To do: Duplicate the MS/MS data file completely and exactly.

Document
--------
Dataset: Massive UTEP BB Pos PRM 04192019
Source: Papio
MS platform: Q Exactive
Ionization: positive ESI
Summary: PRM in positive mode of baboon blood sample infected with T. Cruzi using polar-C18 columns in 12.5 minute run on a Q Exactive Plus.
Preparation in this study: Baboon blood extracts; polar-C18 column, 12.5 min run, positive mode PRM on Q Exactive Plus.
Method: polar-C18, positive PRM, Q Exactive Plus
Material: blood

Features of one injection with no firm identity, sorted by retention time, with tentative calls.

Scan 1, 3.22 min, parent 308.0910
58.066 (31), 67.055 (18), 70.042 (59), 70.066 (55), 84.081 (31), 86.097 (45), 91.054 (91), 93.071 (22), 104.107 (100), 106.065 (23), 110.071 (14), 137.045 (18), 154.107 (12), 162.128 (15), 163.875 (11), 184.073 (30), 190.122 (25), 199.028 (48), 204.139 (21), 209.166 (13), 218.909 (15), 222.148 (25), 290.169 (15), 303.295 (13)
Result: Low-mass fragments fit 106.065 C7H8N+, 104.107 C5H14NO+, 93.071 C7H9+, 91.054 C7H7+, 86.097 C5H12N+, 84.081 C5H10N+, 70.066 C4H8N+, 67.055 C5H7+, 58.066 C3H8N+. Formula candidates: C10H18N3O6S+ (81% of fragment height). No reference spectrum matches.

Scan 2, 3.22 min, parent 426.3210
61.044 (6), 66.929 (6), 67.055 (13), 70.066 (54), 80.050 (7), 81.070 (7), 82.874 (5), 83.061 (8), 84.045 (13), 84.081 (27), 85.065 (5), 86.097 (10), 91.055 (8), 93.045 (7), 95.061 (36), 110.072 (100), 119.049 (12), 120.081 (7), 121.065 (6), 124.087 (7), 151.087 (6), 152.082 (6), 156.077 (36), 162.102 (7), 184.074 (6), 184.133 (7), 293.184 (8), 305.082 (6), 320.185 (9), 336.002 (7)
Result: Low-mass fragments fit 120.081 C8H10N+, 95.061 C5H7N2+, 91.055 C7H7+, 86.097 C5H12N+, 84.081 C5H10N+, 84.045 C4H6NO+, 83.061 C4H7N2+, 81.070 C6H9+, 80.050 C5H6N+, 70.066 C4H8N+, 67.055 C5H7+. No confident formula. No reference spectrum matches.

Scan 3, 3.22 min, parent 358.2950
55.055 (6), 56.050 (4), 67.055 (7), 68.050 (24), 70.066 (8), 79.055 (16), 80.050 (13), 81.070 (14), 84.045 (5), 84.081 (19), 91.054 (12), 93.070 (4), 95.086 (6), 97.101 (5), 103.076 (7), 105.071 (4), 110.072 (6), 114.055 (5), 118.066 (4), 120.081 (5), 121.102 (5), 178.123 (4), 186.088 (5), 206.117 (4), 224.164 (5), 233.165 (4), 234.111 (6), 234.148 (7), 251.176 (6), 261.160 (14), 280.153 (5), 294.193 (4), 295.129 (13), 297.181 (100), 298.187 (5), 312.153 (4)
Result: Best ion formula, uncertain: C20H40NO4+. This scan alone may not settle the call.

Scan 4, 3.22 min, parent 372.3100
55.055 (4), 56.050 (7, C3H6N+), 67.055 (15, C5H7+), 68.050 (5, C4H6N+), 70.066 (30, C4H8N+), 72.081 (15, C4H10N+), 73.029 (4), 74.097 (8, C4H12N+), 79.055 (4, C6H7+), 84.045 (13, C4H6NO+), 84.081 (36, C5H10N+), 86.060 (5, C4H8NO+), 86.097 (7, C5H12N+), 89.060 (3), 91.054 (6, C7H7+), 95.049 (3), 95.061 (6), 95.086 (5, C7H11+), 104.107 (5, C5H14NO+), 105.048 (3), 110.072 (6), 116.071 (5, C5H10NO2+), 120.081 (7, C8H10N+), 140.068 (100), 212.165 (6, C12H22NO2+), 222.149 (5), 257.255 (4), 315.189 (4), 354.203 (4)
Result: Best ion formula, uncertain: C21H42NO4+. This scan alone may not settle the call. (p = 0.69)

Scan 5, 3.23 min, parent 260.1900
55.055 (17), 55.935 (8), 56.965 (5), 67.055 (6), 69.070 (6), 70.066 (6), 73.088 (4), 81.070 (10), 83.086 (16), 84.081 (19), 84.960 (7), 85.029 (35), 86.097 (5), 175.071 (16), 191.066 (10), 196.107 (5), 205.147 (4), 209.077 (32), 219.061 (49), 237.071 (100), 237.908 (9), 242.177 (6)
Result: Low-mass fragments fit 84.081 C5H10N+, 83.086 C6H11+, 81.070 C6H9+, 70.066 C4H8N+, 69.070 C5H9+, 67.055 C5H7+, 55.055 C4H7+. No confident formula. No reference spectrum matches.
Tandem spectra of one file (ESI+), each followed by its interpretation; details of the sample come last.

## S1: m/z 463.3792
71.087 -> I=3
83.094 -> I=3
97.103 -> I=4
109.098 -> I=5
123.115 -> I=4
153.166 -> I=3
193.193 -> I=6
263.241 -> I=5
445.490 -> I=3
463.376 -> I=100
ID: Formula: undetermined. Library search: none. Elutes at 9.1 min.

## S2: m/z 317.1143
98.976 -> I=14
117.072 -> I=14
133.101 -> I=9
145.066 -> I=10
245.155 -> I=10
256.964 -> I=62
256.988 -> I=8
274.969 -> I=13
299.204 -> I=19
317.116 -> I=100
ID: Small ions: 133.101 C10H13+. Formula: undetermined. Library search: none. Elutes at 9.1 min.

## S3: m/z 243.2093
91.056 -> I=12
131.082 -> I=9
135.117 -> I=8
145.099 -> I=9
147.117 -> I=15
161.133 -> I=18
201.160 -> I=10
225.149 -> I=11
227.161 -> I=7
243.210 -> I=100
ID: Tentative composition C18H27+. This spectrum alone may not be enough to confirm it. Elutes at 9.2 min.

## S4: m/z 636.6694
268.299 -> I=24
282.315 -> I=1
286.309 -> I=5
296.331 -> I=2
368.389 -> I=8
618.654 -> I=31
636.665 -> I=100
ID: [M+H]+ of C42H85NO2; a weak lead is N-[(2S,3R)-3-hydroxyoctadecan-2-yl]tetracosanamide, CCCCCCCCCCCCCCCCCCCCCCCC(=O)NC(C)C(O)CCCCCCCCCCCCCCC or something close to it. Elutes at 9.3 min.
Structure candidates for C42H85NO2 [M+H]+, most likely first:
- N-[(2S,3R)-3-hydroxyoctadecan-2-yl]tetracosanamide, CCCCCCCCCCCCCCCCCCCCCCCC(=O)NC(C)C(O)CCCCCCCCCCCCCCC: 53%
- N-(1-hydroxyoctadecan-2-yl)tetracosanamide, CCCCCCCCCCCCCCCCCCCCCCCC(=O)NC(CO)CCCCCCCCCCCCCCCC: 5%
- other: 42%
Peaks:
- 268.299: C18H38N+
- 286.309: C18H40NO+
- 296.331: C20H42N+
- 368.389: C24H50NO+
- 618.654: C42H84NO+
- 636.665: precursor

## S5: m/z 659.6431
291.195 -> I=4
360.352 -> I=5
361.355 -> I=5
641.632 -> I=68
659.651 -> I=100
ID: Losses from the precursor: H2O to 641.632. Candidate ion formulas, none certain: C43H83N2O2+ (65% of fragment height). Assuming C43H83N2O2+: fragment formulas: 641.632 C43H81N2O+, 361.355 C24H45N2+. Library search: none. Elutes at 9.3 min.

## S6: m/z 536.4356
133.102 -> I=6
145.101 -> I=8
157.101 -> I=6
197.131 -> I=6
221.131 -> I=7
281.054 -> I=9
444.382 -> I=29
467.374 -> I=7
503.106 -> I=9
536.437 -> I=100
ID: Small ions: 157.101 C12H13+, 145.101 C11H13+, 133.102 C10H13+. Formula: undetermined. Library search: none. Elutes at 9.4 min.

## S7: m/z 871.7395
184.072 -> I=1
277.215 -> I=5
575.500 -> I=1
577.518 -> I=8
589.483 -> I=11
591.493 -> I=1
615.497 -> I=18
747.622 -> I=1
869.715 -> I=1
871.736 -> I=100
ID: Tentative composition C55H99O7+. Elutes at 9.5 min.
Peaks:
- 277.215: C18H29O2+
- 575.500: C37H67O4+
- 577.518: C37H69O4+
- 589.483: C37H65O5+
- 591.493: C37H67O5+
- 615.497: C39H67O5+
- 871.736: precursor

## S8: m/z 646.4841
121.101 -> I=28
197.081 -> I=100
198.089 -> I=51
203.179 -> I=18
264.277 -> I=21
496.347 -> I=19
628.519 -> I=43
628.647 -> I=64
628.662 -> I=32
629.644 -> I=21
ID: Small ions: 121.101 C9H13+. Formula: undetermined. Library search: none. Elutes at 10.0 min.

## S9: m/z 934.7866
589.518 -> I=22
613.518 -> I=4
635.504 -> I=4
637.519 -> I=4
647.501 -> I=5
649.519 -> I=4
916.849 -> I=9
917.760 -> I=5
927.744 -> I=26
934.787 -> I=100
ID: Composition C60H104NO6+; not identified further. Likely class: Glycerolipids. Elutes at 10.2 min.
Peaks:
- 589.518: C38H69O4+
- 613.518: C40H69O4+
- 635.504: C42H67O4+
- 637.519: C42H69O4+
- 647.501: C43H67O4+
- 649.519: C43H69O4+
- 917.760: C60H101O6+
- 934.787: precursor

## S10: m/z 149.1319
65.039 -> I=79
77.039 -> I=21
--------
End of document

Dataset: Massive UTEP BB Pos PRM 04192019
Source: Papio
MS platform: Q Exactive
Ionization: positive ESI
Summary: PRM in positive mode of baboon blood sample infected with T. Cruzi using polar-C18 columns in 12.5 minute run on a Q Exactive Plus.
Preparation in this study: Baboon blood extracts; polar-C18 column, 12.5 min run, positive mode PRM on Q Exactive Plus.
Method: polar-C18, positive PRM, Q Exactive Plus
Material: blood

Features of one injection with no firm identity, sorted by retention time, with tentative calls.

Scan 1, 3.22 min, parent 308.0910
58.066 (31), 67.055 (18), 70.042 (59), 70.066 (55), 84.081 (31), 86.097 (45), 91.054 (91), 93.071 (22), 104.107 (100), 106.065 (23), 110.071 (14), 137.045 (18), 154.107 (12), 162.128 (15), 163.875 (11), 184.073 (30), 190.122 (25), 199.028 (48), 204.139 (21), 209.166 (13), 218.909 (15), 222.148 (25), 290.169 (15), 303.295 (13)
Result: Low-mass fragments fit 106.065 C7H8N+, 104.107 C5H14NO+, 93.071 C7H9+, 91.054 C7H7+, 86.097 C5H12N+, 84.081 C5H10N+, 70.066 C4H8N+, 67.055 C5H7+, 58.066 C3H8N+. Formula candidates: C10H18N3O6S+ (81% of fragment height). No reference spectrum matches.

Scan 2, 3.22 min, parent 426.3210
61.044 (6), 66.929 (6), 67.055 (13), 70.066 (54), 80.050 (7), 81.070 (7), 82.874 (5), 83.061 (8), 84.045 (13), 84.081 (27), 85.065 (5), 86.097 (10), 91.055 (8), 93.045 (7), 95.061 (36), 110.072 (100), 119.049 (12), 120.081 (7), 121.065 (6), 124.087 (7), 151.087 (6), 152.082 (6), 156.077 (36), 162.102 (7), 184.074 (6), 184.133 (7), 293.184 (8), 305.082 (6), 320.185 (9), 336.002 (7)
Result: Low-mass fragments fit 120.081 C8H10N+, 95.061 C5H7N2+, 91.055 C7H7+, 86.097 C5H12N+, 84.081 C5H10N+, 84.045 C4H6NO+, 83.061 C4H7N2+, 81.070 C6H9+, 80.050 C5H6N+, 70.066 C4H8N+, 67.055 C5H7+. No confident formula. No reference spectrum matches.

Scan 3, 3.22 min, parent 358.2950
55.055 (6), 56.050 (4), 67.055 (7), 68.050 (24), 70.066 (8), 79.055 (16), 80.050 (13), 81.070 (14), 84.045 (5), 84.081 (19), 91.054 (12), 93.070 (4), 95.086 (6), 97.101 (5), 103.076 (7), 105.071 (4), 110.072 (6), 114.055 (5), 118.066 (4), 120.081 (5), 121.102 (5), 178.123 (4), 186.088 (5), 206.117 (4), 224.164 (5), 233.165 (4), 234.111 (6), 234.148 (7), 251.176 (6), 261.160 (14), 280.153 (5), 294.193 (4), 295.129 (13), 297.181 (100), 298.187 (5), 312.153 (4)
Result: Best ion formula, uncertain: C20H40NO4+. This scan alone may not settle the call.

Scan 4, 3.22 min, parent 372.3100
55.055 (4), 56.050 (7, C3H6N+), 67.055 (15, C5H7+), 68.050 (5, C4H6N+), 70.066 (30, C4H8N+), 72.081 (15, C4H10N+), 73.029 (4), 74.097 (8, C4H12N+), 79.055 (4, C6H7+), 84.045 (13, C4H6NO+), 84.081 (36, C5H10N+), 86.060 (5, C4H8NO+), 86.097 (7, C5H12N+), 89.060 (3), 91.054 (6, C7H7+), 95.049 (3), 95.061 (6), 95.086 (5, C7H11+), 104.107 (5, C5H14NO+), 105.048 (3), 110.072 (6), 116.071 (5, C5H10NO2+), 120.081 (7, C8H10N+), 140.068 (100), 212.165 (6, C12H22NO2+), 222.149 (5), 257.255 (4), 315.189 (4), 354.203 (4)
Result: Best ion formula, uncertain: C21H42NO4+. This scan alone may not settle the call. (p = 0.69)

Scan 5, 3.23 min, parent 260.1900
55.055 (17), 55.935 (8), 56.965 (5), 67.055 (6), 69.070 (6), 70.066 (6), 73.088 (4), 81.070 (10), 83.086 (16), 84.081 (19), 84.960 (7), 85.029 (35), 86.097 (5), 175.071 (16), 191.066 (10), 196.107 (5), 205.147 (4), 209.077 (32), 219.061 (49), 237.071 (100), 237.908 (9), 242.177 (6)
Result: Low-mass fragments fit 84.081 C5H10N+, 83.086 C6H11+, 81.070 C6H9+, 70.066 C4H8N+, 69.070 C5H9+, 67.055 C5H7+, 55.055 C4H7+. No confident formula. No reference spectrum matches.
Tandem spectra of one file (ESI+), each followed by its interpretation; details of the sample come last.

## S1: m/z 463.3792
71.087 -> I=3
83.094 -> I=3
97.103 -> I=4
109.098 -> I=5
123.115 -> I=4
153.166 -> I=3
193.193 -> I=6
263.241 -> I=5
445.490 -> I=3
463.376 -> I=100
ID: Formula: undetermined. Library search: none. Elutes at 9.1 min.

## S2: m/z 317.1143
98.976 -> I=14
117.072 -> I=14
133.101 -> I=9
145.066 -> I=10
245.155 -> I=10
256.964 -> I=62
256.988 -> I=8
274.969 -> I=13
299.204 -> I=19
317.116 -> I=100
ID: Small ions: 133.101 C10H13+. Formula: undetermined. Library search: none. Elutes at 9.1 min.

## S3: m/z 243.2093
91.056 -> I=12
131.082 -> I=9
135.117 -> I=8
145.099 -> I=9
147.117 -> I=15
161.133 -> I=18
201.160 -> I=10
225.149 -> I=11
227.161 -> I=7
243.210 -> I=100
ID: Tentative composition C18H27+. This spectrum alone may not be enough to confirm it. Elutes at 9.2 min.

## S4: m/z 636.6694
268.299 -> I=24
282.315 -> I=1
286.309 -> I=5
296.331 -> I=2
368.389 -> I=8
618.654 -> I=31
636.665 -> I=100
ID: [M+H]+ of C42H85NO2; a weak lead is N-[(2S,3R)-3-hydroxyoctadecan-2-yl]tetracosanamide, CCCCCCCCCCCCCCCCCCCCCCCC(=O)NC(C)C(O)CCCCCCCCCCCCCCC or something close to it. Elutes at 9.3 min.
Structure candidates for C42H85NO2 [M+H]+, most likely first:
- N-[(2S,3R)-3-hydroxyoctadecan-2-yl]tetracosanamide, CCCCCCCCCCCCCCCCCCCCCCCC(=O)NC(C)C(O)CCCCCCCCCCCCCCC: 53%
- N-(1-hydroxyoctadecan-2-yl)tetracosanamide, CCCCCCCCCCCCCCCCCCCCCCCC(=O)NC(CO)CCCCCCCCCCCCCCCC: 5%
- other: 42%
Peaks:
- 268.299: C18H38N+
- 286.309: C18H40NO+
- 296.331: C20H42N+
- 368.389: C24H50NO+
- 618.654: C42H84NO+
- 636.665: precursor

## S5: m/z 659.6431
291.195 -> I=4
360.352 -> I=5
361.355 -> I=5
641.632 -> I=68
659.651 -> I=100
ID: Losses from the precursor: H2O to 641.632. Candidate ion formulas, none certain: C43H83N2O2+ (65% of fragment height). Assuming C43H83N2O2+: fragment formulas: 641.632 C43H81N2O+, 361.355 C24H45N2+. Library search: none. Elutes at 9.3 min.

## S6: m/z 536.4356
133.102 -> I=6
145.101 -> I=8
157.101 -> I=6
197.131 -> I=6
221.131 -> I=7
281.054 -> I=9
444.382 -> I=29
467.374 -> I=7
503.106 -> I=9
536.437 -> I=100
ID: Small ions: 157.101 C12H13+, 145.101 C11H13+, 133.102 C10H13+. Formula: undetermined. Library search: none. Elutes at 9.4 min.

## S7: m/z 871.7395
184.072 -> I=1
277.215 -> I=5
575.500 -> I=1
577.518 -> I=8
589.483 -> I=11
591.493 -> I=1
615.497 -> I=18
747.622 -> I=1
869.715 -> I=1
871.736 -> I=100
ID: Tentative composition C55H99O7+. Elutes at 9.5 min.
Peaks:
- 277.215: C18H29O2+
- 575.500: C37H67O4+
- 577.518: C37H69O4+
- 589.483: C37H65O5+
- 591.493: C37H67O5+
- 615.497: C39H67O5+
- 871.736: precursor

## S8: m/z 646.4841
121.101 -> I=28
197.081 -> I=100
198.089 -> I=51
203.179 -> I=18
264.277 -> I=21
496.347 -> I=19
628.519 -> I=43
628.647 -> I=64
628.662 -> I=32
629.644 -> I=21
ID: Small ions: 121.101 C9H13+. Formula: undetermined. Library search: none. Elutes at 10.0 min.

## S9: m/z 934.7866
589.518 -> I=22
613.518 -> I=4
635.504 -> I=4
637.519 -> I=4
647.501 -> I=5
649.519 -> I=4
916.849 -> I=9
917.760 -> I=5
927.744 -> I=26
934.787 -> I=100
ID: Composition C60H104NO6+; not identified further. Likely class: Glycerolipids. Elutes at 10.2 min.
Peaks:
- 589.518: C38H69O4+
- 613.518: C40H69O4+
- 635.504: C42H67O4+
- 637.519: C42H69O4+
- 647.501: C43H67O4+
- 649.519: C43H69O4+
- 917.760: C60H101O6+
- 934.787: precursor

## S10: m/z 149.1319
65.039 -> I=79
77.039 -> I=21